Similarly, the government was silent and even at times supportive of the Islamists when there was a spate of killing of secular bloggers in the country. Senior ministers put the blame for such terrorist acts on the bloggers themselves, arguing that these bloggers had provoked ordinary Muslims and that they should have been sensitive to their religious feelings. Again, the government was bending over backwards to appease the hardliners. At times, the government was even seen to be actively on the side of Islamist killers by being extremely slow in prosecuting such cases. The government needs to understand that by accommodating the feelings of such hardliners, it is digging its own grave. No matter how popular Sheikh Hasina may be with the Islamists, the latter will not stop until they make fundamental changes to the constitution of that country. Hasina must realise that she will not be able to ‘contain’ the Islamist Ulama through such mollycoddling; they will only be emboldened to make further more hardline demands. Only a principled opposition to the ideology of the Islamists can make sure that these Islamists remain on the periphery.
The Islamist network in Bangladesh is grounded within independent/community (qawmi) madrasas. There are many large madrasas housing thousands of students who act as captive foot soldiers to implement the agenda of their bosses. According to one estimate, these community madrasas together house about 4 million students. The Sheikh Hasina government, again, in order to appease this section, made the certificate of these madrasas equivalent to certificates given by government schools and colleges. This resulted in ‘mainstreaming’ of madrasa education in Bangladesh but at the same time also led to rising aspirations of madrasa graduates. Although their certificates had become recognised and they could apply for government and other jobs, the teaching within their madrasas hardly equipped them to enter the professional job market. So while the aspirations had risen, the harsh reality outside led to rising levels of frustration within these madrasa students. It is not surprising therefore that this section is the first to hit the streets whenever a call is made by the Islamist Ulama. Moreover, this section is now convinced that their interests can only be fulfilled by an overtly Islamic regime and therefore it is in their interest to campaign for the abolishment of the existing secular system of governance.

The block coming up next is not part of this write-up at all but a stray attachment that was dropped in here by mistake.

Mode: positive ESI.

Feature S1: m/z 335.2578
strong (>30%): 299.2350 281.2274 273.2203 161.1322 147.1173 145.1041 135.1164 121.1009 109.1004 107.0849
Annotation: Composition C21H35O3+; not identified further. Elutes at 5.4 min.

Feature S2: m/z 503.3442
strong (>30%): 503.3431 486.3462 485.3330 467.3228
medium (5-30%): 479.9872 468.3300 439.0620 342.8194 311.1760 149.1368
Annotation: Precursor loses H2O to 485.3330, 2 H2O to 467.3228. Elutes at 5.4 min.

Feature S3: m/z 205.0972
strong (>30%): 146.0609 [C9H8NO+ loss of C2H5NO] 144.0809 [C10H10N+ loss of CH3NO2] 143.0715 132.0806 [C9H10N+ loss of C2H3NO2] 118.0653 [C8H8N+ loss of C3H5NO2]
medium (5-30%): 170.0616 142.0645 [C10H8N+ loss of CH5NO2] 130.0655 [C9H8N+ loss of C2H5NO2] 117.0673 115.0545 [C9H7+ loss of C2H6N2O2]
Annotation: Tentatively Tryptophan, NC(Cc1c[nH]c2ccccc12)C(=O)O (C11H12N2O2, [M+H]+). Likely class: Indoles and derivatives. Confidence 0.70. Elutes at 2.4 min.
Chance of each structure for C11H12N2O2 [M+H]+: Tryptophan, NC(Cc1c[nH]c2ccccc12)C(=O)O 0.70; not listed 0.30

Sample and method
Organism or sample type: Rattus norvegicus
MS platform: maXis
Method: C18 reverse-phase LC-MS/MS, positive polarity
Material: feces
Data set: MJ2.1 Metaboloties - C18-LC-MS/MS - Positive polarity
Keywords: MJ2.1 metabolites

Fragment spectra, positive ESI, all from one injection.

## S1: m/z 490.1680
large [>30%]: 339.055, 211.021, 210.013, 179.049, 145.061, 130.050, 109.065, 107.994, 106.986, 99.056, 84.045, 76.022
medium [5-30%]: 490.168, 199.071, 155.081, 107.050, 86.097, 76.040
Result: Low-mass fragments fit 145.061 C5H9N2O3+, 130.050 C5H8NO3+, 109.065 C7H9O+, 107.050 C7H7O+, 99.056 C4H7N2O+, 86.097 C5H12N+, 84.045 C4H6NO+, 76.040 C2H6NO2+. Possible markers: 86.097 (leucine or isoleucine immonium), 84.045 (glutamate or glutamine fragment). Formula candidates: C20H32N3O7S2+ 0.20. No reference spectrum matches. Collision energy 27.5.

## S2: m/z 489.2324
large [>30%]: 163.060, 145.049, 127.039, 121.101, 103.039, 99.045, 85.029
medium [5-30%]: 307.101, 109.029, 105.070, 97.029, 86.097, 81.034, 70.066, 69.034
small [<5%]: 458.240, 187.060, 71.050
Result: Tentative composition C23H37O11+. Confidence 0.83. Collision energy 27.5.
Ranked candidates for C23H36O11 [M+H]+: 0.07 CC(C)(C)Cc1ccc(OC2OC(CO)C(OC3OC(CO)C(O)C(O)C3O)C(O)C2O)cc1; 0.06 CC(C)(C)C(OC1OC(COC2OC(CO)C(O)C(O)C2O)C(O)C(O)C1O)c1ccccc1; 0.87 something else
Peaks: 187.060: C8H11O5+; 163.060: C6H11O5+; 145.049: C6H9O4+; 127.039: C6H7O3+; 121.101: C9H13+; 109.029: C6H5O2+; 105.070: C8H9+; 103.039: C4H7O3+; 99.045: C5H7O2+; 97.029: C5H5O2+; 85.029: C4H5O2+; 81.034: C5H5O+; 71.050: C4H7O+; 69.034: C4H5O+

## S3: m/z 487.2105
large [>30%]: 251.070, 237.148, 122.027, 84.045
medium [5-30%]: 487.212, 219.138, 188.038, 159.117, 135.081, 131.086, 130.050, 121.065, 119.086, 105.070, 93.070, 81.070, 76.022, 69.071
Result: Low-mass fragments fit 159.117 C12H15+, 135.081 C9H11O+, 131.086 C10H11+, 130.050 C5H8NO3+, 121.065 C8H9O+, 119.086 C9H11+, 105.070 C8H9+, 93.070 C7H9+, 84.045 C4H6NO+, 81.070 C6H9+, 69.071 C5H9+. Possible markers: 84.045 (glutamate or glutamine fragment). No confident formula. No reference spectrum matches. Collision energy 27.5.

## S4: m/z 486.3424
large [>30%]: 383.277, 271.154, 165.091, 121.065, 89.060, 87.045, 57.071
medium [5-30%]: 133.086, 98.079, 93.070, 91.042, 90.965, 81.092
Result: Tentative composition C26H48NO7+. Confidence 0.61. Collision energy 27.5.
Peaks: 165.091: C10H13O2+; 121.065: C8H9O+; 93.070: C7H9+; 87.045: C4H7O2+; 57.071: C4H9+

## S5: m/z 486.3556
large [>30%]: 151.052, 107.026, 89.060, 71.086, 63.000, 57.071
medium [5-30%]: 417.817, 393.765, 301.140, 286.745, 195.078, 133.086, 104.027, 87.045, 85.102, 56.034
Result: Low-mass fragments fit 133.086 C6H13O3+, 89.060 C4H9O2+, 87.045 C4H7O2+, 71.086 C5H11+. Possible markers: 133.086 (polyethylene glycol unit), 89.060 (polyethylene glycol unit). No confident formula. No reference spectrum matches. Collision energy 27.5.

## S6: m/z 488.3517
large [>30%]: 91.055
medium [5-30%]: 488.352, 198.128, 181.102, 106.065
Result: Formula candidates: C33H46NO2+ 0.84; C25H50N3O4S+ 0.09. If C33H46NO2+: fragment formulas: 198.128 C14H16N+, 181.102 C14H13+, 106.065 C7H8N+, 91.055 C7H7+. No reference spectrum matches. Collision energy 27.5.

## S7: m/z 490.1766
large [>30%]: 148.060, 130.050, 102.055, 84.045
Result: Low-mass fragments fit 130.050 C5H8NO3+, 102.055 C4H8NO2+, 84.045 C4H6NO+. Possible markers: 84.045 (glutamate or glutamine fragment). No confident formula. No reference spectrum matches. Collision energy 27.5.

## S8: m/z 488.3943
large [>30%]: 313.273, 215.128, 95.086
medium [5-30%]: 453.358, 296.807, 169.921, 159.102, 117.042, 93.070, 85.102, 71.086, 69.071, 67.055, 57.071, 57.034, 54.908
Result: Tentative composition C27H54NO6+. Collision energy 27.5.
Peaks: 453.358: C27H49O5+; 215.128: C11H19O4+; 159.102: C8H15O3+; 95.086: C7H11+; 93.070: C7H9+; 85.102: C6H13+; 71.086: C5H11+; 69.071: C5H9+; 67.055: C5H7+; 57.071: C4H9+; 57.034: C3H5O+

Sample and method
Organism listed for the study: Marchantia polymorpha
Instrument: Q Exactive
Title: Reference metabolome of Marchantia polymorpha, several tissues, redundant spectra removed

Lastly, in its quest for absolute power, the Sheikh Hasina government has decimated the opposition. Leading members of the opposition have been jailed on trumped up charges. Even the civil society in Bangladesh is facing the heat. All this has ensured that the Hasina government has no rival in the foreseeable future. This vacant opposition space has now been filled by the Islamists. Since there is no other opposition, even people who are not Islamist have no other option but to support such Islamist parties. A sagacious move by the Hasina government would have been to keep alive the secular opposition space but in her quest for absolute power, she has made sure that the whole polity of Bangladesh has moved decisively to the right.
Sheikh Hasina has managed good press for herself so far. She is portrayed as someone who is fighting the Islamists but it appears that she has in many ways paved the way for such an Islamist scourge to emerge in the first place.
Arshad Alam is a columnist with NewAgeIslam.com